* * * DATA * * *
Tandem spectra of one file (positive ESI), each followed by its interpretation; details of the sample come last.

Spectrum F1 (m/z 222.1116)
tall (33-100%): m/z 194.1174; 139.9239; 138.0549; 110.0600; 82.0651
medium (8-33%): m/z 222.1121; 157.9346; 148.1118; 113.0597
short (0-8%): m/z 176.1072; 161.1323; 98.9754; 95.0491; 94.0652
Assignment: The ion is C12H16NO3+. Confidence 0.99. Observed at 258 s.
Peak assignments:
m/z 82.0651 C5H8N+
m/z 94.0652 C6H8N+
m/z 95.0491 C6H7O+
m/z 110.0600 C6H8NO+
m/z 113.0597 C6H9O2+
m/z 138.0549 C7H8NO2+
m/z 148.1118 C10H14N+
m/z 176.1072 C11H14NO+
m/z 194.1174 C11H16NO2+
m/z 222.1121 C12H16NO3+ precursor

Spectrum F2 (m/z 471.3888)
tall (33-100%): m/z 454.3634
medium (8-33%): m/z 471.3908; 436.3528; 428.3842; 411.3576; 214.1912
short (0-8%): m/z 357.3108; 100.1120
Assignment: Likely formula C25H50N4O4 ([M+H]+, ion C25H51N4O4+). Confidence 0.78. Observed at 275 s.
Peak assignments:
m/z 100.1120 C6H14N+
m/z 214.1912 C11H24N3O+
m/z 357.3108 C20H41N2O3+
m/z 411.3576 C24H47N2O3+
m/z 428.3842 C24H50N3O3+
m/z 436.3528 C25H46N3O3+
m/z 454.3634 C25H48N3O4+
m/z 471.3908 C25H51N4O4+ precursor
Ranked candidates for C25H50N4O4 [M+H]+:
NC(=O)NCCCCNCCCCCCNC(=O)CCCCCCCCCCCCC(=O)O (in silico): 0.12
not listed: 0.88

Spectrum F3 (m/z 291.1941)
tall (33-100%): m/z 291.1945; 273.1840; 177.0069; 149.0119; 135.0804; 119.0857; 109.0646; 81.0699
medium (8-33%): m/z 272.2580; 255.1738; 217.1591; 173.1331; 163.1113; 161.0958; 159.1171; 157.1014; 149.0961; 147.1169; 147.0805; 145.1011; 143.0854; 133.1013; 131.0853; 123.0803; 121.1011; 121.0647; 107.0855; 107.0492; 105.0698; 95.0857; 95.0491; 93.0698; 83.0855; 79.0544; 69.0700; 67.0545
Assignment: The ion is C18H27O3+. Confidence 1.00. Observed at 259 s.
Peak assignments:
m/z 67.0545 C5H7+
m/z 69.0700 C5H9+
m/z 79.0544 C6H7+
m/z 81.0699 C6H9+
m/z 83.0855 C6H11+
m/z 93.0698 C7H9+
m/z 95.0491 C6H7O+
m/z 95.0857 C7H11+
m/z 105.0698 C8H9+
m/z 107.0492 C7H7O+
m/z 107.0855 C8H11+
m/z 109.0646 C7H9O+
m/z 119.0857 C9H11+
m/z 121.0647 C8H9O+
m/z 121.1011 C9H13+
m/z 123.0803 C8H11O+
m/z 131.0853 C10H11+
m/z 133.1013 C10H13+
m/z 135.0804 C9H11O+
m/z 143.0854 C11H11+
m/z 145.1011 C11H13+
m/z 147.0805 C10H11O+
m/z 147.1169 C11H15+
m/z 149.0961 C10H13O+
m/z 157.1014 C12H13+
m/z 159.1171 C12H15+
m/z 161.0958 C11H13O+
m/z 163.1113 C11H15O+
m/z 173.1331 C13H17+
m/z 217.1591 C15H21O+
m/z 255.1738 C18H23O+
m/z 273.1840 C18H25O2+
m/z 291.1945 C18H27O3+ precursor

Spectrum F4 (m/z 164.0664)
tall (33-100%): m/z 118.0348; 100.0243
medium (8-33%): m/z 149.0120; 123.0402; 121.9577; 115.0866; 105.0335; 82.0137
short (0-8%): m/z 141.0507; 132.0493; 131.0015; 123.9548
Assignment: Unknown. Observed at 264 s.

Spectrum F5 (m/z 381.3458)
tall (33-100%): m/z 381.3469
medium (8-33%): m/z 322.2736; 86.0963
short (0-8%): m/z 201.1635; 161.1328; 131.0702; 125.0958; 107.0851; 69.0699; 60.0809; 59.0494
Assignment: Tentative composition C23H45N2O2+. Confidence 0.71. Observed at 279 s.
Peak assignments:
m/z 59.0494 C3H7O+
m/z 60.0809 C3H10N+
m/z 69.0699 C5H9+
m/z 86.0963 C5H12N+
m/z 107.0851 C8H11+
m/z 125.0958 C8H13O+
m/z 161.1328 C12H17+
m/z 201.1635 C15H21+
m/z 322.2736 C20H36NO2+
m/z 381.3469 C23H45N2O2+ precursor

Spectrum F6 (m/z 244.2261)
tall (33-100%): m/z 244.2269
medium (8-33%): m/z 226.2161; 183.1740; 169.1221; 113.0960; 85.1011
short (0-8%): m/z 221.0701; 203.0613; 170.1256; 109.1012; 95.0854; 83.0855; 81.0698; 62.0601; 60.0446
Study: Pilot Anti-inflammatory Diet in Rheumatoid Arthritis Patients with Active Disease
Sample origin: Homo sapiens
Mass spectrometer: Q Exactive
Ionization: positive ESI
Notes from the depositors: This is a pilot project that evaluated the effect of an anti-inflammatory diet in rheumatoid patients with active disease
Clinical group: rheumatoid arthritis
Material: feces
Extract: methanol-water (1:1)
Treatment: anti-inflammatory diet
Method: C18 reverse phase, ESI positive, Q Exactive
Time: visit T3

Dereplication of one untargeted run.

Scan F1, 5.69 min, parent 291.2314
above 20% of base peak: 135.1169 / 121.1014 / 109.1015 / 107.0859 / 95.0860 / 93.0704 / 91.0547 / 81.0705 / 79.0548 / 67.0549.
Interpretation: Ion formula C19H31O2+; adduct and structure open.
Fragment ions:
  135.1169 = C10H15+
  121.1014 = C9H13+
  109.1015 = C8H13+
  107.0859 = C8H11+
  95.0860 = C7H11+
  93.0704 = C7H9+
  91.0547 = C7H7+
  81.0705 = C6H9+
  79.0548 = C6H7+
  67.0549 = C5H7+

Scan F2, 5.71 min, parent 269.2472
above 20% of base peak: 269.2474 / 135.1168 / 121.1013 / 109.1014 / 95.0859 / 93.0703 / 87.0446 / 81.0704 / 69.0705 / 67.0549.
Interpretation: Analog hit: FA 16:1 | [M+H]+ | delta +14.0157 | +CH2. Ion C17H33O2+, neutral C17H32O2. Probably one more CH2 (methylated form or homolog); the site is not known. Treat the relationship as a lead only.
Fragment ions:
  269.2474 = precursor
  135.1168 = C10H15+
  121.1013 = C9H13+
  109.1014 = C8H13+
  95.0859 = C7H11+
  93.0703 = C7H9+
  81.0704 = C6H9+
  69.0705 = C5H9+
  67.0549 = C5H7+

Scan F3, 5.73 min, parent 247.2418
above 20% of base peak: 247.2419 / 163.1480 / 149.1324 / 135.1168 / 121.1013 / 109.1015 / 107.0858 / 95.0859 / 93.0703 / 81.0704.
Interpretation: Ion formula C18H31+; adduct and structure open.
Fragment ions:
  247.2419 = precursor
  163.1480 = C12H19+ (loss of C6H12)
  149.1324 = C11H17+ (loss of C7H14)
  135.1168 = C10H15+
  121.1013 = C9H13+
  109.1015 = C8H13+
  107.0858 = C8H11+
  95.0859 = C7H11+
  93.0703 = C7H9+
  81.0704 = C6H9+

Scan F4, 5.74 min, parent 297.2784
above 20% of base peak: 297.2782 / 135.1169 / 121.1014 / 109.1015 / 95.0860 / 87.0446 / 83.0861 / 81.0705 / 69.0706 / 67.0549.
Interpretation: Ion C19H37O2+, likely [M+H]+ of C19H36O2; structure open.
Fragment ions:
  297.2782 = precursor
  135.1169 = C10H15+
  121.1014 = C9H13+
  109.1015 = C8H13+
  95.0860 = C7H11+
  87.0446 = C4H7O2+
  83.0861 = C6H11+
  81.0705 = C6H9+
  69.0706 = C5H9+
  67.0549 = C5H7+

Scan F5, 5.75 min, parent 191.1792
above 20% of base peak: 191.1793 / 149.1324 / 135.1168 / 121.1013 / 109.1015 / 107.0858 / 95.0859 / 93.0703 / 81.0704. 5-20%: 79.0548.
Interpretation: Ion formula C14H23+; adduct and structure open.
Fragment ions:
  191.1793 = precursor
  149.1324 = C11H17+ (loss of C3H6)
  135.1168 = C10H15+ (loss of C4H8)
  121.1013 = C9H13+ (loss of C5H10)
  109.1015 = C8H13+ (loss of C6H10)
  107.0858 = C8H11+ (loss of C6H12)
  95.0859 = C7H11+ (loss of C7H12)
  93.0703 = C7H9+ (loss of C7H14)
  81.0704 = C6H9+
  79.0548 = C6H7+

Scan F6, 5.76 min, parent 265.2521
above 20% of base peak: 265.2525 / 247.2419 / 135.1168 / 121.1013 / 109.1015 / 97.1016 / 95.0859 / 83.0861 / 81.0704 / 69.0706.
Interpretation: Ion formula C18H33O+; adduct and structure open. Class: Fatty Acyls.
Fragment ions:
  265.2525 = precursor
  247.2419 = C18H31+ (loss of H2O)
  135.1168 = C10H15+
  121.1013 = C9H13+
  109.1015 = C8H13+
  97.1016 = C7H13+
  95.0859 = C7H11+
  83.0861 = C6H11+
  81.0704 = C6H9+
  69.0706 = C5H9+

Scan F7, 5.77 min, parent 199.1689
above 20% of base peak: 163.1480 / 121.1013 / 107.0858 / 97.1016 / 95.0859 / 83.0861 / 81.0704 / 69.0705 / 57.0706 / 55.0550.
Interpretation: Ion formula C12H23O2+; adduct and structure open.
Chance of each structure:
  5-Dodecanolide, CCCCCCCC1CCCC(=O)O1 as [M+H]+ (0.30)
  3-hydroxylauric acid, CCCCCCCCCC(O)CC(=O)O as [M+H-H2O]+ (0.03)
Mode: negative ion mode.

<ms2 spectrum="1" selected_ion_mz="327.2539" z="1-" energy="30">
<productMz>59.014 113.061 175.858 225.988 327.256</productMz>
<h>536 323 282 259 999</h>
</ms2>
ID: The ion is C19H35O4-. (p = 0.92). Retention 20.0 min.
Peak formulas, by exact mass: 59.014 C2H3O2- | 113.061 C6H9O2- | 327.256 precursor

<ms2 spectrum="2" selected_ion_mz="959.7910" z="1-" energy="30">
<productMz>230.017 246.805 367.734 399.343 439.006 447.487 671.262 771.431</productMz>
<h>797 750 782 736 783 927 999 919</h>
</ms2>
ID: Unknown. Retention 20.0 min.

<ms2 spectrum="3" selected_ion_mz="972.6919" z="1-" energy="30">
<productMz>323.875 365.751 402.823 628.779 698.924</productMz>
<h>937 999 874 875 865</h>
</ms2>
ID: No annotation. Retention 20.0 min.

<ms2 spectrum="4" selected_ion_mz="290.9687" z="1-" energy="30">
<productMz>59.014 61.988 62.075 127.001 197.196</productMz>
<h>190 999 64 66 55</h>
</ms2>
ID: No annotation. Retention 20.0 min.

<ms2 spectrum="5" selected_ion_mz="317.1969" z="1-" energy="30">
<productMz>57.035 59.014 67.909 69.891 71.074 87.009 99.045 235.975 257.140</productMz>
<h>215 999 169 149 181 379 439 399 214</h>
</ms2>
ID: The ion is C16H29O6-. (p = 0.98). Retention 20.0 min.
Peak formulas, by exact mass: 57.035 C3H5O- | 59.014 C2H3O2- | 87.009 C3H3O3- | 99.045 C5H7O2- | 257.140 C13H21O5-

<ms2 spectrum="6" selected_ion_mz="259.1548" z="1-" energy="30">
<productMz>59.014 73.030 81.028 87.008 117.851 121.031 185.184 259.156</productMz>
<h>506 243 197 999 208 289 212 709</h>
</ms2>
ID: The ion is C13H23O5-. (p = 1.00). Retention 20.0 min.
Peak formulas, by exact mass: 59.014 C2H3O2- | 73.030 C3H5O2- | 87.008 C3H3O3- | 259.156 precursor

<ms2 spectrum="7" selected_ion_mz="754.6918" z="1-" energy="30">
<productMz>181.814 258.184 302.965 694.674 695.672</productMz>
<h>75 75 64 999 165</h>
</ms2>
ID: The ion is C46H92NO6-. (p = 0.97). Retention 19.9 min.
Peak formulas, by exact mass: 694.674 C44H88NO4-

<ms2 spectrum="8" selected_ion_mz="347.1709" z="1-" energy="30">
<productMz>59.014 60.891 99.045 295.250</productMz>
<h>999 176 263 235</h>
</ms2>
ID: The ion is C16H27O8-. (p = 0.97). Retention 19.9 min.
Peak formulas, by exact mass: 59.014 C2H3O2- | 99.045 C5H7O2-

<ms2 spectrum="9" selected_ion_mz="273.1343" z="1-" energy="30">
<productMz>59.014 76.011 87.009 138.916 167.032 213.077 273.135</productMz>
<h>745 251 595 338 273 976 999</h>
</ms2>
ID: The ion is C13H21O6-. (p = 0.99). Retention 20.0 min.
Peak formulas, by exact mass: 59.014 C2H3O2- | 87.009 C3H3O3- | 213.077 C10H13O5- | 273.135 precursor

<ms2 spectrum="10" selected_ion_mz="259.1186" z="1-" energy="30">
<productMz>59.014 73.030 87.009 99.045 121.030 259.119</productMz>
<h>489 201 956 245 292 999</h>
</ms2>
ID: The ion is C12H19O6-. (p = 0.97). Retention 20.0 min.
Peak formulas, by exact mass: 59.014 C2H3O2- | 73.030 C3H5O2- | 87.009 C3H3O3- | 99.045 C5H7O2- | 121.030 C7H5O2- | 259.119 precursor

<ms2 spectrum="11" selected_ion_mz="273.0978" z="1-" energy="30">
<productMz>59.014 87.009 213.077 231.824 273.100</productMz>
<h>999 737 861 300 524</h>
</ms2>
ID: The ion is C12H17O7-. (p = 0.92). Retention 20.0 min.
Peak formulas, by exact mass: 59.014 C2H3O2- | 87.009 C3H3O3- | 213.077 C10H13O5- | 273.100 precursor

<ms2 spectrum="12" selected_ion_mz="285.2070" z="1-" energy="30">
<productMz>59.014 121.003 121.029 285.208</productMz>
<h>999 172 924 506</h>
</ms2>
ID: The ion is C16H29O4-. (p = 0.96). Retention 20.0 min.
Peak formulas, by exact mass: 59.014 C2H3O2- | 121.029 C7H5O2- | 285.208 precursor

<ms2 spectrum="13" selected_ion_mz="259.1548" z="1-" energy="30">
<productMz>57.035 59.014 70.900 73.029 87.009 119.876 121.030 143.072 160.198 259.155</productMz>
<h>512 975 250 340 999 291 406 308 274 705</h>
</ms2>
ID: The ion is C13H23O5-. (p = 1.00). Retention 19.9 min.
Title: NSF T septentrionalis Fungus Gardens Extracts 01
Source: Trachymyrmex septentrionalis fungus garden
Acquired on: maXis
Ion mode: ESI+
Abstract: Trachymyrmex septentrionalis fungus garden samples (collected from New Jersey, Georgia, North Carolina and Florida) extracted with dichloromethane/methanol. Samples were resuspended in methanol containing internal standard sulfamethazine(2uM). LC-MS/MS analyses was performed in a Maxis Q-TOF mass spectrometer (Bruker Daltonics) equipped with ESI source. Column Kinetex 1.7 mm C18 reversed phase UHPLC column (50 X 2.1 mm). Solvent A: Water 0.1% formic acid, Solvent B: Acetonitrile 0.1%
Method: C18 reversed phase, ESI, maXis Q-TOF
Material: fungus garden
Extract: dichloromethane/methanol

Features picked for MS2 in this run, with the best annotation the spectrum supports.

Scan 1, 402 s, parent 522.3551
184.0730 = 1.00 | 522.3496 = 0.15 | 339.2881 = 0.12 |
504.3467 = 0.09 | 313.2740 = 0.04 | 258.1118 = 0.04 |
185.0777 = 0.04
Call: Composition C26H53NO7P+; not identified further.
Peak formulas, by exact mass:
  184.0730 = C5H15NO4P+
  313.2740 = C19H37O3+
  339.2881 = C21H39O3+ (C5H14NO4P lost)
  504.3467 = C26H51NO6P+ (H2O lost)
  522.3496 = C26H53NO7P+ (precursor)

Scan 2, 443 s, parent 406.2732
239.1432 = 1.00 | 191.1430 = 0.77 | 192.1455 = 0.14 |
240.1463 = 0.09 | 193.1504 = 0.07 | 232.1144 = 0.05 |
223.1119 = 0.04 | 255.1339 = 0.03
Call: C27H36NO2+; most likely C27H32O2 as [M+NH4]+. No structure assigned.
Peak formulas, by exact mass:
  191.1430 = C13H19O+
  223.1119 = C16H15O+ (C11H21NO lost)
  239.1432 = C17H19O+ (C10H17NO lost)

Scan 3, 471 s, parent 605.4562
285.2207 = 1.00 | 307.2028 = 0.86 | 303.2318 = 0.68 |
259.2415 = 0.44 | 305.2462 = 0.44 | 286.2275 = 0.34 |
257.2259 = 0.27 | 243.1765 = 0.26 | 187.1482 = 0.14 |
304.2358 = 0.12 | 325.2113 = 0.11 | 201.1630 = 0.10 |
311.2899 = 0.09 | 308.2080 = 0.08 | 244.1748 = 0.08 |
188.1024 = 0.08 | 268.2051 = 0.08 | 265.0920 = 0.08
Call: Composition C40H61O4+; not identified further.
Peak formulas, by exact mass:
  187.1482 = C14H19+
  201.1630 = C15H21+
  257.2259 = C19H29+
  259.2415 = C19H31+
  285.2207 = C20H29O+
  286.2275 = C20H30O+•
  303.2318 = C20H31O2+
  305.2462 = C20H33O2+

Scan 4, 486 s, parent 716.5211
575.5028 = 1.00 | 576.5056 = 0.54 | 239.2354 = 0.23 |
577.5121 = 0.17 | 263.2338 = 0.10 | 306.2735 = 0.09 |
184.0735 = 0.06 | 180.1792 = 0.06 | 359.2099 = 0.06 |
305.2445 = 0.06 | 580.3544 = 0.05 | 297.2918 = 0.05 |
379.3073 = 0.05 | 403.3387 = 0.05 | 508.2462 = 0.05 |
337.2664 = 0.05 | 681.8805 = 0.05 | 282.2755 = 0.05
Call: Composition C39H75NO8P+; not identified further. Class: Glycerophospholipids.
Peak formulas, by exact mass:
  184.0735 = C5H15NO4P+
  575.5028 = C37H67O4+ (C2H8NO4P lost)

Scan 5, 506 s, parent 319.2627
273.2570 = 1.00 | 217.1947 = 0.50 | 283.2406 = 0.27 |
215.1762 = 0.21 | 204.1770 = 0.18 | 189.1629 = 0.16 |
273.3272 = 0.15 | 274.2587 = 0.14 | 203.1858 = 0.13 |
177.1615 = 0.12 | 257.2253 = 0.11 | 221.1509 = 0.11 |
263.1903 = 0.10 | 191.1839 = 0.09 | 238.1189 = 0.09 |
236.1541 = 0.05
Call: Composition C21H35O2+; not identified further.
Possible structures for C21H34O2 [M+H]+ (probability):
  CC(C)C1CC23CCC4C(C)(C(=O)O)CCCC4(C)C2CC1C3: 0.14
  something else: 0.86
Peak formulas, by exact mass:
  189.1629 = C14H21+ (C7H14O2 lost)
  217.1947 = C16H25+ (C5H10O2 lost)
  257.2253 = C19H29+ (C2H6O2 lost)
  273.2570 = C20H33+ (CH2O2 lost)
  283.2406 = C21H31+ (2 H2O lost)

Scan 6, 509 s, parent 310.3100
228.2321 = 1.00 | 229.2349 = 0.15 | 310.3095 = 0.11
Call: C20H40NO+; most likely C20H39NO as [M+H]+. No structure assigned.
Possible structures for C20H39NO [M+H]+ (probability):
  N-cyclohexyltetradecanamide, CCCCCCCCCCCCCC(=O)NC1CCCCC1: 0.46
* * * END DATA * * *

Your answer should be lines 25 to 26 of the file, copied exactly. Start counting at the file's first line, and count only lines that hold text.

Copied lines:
m/z 214.1912 C11H24N3O+
m/z 357.3108 C20H41N2O3+